I​n fact, to get further away than a single bad weekend for the frontrunners to put you in serious contention, we'd have to look as far down the table as 11th and Sam Bird.

I​t's extremely rare for the 11th-placed driver in a championship to still be at any kind of risk of taking the championship. Even weirder, frankly, that that's Sam Bird – he's been in mathematical contention every year of the Formula E championship, going into the final rounds and in Season 4 was the only man left who had a realistic chance to stop JEV even by the time we got to Switzerland.

Speaking to him a few races ago, in Monaco, Sam still felt he could come back. "Yeah why not?

"I've had quite frankly a **** three races but I'm looking forward to putting that behind me and it's not like the lead of the championship is too far away.

"Last year I was second in the championship and I was 30 points back from the leader, this year I'm still within touching distance - all it needs is two good races in a row and you're there or thereabouts again."

T​ouching distance of the championship leader, demonstrated in New York last year. (Image: ABB FIA Formula E)

I​t might take a bit more than that for Bird, who needs to make up 46 points to JEV even assuming the reigning champion doesn't carve out a bigger lead. But then, Bird has a history of new tracks working to his advantage, like taking both wins in New York's Season 3 debut and none of us have been racing in Bern before.

M​eanwhile the title leader needs to hang on. Di Grassi, Lotterer, Da Costa and Frijns are within close range of Vergne - if he wants to hold on and be Formula E's first ever two-time champion then he has a lot of competition and three as-ever-unpredictable races to go.

W​ith thunderstorms forecast for Bern's early-evening Eprix this Saturday, it's could go to whoever rides the lightning.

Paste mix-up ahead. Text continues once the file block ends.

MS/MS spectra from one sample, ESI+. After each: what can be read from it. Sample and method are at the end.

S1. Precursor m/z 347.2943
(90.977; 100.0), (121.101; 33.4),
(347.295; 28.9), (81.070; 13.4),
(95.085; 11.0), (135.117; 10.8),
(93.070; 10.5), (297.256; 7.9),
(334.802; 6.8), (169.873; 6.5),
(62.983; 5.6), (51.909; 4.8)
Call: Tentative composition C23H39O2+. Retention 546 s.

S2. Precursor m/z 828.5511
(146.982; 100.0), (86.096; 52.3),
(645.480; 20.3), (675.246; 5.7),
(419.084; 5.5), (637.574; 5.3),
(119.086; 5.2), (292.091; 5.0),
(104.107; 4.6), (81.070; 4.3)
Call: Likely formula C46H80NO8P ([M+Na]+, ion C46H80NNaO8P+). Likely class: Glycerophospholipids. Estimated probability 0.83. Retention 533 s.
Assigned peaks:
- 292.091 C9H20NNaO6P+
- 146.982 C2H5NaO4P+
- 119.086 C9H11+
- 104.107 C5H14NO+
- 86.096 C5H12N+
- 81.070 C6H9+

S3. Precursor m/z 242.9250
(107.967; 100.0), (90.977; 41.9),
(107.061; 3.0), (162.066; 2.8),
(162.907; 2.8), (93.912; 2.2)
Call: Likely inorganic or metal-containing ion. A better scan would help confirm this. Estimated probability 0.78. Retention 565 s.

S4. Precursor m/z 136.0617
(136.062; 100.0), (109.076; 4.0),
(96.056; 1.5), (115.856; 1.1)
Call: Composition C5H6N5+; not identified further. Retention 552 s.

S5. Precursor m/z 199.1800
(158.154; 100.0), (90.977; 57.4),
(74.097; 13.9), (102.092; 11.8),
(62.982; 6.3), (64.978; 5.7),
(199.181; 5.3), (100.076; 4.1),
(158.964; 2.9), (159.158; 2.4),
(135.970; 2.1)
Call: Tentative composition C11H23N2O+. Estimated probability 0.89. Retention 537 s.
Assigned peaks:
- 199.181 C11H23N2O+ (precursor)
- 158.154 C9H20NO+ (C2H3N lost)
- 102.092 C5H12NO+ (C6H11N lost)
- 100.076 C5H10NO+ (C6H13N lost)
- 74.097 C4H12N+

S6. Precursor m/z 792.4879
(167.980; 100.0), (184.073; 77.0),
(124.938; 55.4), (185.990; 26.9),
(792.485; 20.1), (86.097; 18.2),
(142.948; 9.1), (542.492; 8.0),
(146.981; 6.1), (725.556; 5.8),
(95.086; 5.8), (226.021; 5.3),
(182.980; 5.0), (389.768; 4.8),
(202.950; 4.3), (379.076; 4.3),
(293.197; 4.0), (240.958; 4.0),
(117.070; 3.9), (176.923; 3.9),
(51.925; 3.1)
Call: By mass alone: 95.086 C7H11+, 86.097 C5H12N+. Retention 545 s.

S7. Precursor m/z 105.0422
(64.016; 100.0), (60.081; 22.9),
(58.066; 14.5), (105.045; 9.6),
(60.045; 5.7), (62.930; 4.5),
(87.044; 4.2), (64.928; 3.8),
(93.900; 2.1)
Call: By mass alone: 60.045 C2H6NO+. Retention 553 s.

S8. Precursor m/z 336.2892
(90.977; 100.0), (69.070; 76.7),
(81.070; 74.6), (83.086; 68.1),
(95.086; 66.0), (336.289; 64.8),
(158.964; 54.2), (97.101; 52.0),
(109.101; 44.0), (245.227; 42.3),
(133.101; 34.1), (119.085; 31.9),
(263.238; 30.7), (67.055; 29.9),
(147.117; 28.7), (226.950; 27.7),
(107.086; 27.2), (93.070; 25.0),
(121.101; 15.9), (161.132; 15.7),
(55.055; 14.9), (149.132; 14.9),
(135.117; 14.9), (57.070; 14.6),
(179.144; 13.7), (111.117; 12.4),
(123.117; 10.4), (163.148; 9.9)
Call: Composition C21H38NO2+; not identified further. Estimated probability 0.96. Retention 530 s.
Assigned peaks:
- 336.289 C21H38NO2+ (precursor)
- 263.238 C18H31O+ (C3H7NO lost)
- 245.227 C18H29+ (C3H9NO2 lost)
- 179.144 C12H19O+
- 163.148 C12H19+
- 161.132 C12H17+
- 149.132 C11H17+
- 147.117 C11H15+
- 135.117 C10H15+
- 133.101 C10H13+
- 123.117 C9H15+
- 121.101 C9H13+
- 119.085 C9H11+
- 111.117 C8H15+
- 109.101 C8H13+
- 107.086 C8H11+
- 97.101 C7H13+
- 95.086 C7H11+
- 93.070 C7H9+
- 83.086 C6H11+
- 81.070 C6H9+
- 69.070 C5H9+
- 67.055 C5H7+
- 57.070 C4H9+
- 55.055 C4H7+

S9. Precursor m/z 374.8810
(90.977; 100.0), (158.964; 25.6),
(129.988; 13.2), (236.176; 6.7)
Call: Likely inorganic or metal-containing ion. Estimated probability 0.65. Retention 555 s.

And no one should feel safe. It would be the season turnaround to end all season turnarounds but promising rookie Maximilian Guenther is just 86 points back from second-place Lucas di Grassi. The young German driver is out of contention for the title but as Di Grassi himself has proven – that's no gap to worry about...

M​ax Guenther, emerging from the haze (image: FIA Formula E)

B​oth Di Grassi and Vergne have the form, of course, to take the title. When either of them is on a roll, they don't make big errors and with no obvious reliability issues on either car anyone else's best hopes might hinge on them crashing each other out.

B​ut sport isn't worked out on paper beforehand, it's in the playing out of it all. Di Grassi shouldn't have won in Zurich, starting from outside Super Pole and with a replay of Lotterer and Evans' intense Rome fight ahead of him. Fate sometimes finds a way, though - and where it does, you can bet that someone as experienced as Di Grassi can follow.

O​ne prominent Formula E journalist predicted Lotterer to take this season, months ago when we were still waiting on the Gen2 car's debut. He's the highest-ranked driver not to claim a win and with some tantalisingly near misses that just a percent more usable energy or a wisp of luck might have changed the order on, the third-placed driver certainly wouldn't be a fool's pick. He already looks well set to take the Voestalpine European championship for most podiums on the continental leg and that would hardly hurt Andre's chances of the global crown.

N​ot that Vergne is likely to give up easily. It will come down, as Formula E always has - and in spectacular ways, this season - to who can see a gap, an advantage, a moment of on-track quick thinking and make it work. If any bookies are taking bets, expect the odds to change every session from here until mid-July.